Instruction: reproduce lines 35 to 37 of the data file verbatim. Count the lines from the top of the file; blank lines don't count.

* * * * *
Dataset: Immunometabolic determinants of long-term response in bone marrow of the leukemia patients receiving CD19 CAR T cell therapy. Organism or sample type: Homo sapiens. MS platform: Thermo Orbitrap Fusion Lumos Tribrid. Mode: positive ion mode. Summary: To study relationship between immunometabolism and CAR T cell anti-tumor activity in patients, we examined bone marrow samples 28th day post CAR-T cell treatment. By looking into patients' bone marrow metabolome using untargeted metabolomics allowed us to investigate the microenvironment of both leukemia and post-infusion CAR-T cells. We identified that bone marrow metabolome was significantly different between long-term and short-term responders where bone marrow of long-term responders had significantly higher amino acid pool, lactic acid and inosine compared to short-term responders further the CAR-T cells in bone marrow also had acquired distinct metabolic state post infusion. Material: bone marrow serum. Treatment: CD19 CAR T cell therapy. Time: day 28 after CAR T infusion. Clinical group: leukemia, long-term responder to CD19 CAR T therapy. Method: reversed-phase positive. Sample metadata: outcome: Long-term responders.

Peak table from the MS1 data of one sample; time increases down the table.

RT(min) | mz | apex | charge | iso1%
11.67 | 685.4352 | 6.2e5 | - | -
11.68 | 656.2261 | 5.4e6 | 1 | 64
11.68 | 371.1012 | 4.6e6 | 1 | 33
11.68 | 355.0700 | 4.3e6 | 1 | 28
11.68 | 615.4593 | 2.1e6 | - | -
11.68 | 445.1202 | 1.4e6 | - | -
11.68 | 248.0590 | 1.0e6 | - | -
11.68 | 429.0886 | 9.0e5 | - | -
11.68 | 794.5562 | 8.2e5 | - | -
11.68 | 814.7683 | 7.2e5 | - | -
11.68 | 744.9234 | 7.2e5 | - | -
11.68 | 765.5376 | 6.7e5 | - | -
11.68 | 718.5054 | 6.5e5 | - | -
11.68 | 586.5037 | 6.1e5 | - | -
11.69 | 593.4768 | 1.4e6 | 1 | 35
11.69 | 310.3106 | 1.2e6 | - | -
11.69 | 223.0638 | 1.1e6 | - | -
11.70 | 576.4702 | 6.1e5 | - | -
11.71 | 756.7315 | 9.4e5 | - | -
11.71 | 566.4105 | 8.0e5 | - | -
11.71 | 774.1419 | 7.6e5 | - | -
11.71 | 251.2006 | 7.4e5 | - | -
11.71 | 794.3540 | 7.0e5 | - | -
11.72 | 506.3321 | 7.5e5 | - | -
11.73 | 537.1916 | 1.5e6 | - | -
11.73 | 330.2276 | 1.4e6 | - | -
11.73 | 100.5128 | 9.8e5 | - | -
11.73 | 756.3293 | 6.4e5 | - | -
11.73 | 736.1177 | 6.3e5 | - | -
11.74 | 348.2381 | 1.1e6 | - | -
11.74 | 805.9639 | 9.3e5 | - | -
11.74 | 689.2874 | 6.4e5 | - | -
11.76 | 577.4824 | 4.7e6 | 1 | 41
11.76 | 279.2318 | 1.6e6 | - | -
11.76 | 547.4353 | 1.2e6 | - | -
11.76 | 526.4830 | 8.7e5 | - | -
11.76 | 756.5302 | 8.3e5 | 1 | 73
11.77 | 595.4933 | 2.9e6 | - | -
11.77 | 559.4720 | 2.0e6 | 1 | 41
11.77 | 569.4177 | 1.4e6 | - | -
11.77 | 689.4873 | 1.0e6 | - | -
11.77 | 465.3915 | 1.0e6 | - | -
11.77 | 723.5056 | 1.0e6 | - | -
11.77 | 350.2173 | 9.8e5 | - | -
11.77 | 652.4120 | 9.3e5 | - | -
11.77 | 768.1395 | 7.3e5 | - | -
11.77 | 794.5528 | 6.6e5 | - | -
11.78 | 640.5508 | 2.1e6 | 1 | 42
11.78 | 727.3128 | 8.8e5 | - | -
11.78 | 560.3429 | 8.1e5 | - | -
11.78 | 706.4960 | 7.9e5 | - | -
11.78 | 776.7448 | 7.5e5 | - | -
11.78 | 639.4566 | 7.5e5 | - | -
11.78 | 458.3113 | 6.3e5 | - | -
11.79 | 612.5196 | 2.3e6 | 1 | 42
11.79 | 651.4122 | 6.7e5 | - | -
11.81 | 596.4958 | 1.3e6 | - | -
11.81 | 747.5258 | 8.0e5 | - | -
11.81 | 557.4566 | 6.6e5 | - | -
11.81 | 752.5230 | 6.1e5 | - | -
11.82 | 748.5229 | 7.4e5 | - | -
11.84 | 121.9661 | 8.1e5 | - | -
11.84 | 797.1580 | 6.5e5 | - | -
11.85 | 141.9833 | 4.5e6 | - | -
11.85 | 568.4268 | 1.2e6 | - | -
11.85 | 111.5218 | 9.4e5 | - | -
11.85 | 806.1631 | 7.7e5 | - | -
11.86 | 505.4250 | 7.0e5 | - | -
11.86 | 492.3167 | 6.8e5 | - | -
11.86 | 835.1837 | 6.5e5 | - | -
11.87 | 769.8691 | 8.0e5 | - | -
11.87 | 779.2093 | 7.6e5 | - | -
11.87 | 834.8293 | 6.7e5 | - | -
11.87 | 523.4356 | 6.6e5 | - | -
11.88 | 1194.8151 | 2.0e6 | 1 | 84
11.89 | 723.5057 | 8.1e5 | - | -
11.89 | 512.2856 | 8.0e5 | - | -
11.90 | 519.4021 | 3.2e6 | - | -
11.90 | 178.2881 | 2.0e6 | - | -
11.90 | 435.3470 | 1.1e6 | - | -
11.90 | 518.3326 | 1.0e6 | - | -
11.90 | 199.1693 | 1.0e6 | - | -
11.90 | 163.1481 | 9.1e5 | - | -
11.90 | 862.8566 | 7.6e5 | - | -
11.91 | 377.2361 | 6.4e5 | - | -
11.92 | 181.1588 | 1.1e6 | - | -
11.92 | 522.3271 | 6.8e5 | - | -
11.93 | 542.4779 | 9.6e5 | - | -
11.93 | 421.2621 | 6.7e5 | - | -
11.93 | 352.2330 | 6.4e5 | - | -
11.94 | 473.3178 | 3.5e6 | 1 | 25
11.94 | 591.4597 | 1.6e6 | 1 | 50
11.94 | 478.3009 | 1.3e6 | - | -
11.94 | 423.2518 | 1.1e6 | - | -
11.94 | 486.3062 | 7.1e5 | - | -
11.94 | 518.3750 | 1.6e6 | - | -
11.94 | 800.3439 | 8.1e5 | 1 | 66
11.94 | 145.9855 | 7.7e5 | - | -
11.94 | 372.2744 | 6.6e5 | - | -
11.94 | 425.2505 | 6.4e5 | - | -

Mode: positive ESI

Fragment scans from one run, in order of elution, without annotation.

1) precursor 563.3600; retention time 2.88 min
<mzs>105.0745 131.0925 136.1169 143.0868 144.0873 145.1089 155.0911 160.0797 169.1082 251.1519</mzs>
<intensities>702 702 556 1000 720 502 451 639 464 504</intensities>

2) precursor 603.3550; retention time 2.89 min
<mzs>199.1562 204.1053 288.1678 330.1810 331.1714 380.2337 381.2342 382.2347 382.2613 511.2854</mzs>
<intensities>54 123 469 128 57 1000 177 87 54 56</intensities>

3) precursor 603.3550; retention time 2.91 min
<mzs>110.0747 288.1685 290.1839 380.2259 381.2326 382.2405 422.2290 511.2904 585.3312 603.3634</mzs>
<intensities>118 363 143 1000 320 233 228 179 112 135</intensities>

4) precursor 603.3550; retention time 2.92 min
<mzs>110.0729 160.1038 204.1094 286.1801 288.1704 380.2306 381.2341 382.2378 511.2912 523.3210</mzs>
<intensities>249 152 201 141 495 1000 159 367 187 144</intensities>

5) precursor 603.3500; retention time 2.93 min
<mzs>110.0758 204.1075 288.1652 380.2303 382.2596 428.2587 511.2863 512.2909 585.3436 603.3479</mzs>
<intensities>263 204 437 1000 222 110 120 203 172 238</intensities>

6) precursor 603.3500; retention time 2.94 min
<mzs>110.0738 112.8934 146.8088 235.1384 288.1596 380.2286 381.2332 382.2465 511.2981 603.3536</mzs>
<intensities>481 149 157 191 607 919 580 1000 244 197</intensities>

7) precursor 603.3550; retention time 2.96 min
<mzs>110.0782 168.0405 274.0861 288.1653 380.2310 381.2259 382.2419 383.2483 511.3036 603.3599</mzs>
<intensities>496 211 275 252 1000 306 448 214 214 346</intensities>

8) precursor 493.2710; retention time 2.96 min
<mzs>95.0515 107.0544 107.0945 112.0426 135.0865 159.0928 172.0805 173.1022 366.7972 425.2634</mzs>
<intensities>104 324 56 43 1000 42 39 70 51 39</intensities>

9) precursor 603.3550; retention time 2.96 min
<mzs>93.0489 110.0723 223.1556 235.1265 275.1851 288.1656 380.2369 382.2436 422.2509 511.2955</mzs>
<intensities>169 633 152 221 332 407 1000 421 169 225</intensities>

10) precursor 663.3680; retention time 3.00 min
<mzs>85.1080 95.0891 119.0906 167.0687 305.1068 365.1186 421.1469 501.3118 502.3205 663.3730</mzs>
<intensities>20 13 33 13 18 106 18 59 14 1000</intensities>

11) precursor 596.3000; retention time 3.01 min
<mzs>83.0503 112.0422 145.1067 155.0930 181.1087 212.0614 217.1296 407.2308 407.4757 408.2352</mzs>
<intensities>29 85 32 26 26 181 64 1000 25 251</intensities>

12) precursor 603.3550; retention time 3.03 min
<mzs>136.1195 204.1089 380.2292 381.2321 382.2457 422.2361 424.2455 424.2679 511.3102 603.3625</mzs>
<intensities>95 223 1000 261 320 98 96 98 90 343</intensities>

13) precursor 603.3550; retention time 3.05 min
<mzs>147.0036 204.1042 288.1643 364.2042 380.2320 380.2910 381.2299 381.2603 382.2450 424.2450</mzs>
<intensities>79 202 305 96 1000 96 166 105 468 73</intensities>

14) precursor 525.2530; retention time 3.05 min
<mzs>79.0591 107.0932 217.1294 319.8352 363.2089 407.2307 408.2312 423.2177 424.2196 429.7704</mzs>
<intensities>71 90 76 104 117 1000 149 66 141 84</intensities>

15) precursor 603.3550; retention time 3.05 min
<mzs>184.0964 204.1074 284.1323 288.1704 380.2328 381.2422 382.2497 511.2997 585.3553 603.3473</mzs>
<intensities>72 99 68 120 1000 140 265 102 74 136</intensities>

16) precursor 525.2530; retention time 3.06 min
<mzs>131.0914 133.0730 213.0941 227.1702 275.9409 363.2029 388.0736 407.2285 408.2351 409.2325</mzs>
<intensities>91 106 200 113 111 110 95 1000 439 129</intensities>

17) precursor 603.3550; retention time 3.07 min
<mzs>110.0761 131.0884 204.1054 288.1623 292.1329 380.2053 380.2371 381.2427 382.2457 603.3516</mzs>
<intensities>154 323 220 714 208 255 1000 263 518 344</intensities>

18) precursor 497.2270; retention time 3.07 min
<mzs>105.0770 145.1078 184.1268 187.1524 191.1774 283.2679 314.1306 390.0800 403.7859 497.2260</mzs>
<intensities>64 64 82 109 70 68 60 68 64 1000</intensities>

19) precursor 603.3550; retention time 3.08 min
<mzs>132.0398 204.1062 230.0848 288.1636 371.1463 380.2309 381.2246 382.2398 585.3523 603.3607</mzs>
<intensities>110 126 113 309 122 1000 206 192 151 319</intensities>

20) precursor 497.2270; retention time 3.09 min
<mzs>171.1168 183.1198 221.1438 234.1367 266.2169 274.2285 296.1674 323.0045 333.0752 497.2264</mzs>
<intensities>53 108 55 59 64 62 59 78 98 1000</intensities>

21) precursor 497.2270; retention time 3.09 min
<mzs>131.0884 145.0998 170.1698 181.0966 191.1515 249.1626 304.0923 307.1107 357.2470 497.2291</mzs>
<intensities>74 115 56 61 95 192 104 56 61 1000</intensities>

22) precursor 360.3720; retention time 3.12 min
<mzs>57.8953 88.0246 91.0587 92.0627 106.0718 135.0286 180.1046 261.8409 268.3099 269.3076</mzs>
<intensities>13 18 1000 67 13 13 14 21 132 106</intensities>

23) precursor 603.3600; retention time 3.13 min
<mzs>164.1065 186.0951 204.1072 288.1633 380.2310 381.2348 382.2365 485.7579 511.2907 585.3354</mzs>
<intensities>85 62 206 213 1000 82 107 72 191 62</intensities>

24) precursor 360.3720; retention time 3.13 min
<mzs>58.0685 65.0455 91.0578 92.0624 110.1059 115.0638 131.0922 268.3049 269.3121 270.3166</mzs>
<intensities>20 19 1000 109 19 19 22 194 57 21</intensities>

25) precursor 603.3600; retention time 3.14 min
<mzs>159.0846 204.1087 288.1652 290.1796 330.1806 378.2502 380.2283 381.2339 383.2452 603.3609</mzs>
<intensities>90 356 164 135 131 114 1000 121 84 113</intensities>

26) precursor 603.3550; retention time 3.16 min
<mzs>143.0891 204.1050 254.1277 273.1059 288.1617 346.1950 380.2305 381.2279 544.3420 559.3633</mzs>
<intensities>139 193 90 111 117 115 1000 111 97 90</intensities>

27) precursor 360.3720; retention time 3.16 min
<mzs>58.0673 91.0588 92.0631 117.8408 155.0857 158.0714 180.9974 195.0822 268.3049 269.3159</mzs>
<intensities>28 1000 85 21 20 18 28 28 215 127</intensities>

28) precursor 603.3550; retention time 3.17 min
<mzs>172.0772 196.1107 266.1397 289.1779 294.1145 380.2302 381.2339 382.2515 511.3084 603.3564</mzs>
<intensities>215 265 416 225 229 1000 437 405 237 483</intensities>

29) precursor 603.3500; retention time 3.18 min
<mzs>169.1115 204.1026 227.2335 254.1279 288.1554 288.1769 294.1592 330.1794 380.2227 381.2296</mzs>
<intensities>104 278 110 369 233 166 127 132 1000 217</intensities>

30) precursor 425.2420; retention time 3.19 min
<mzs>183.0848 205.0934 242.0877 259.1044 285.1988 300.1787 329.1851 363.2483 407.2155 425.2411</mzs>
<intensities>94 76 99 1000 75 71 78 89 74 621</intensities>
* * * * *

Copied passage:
11.74 | 689.2874 | 6.4e5 | - | -
11.76 | 577.4824 | 4.7e6 | 1 | 41
11.76 | 279.2318 | 1.6e6 | - | -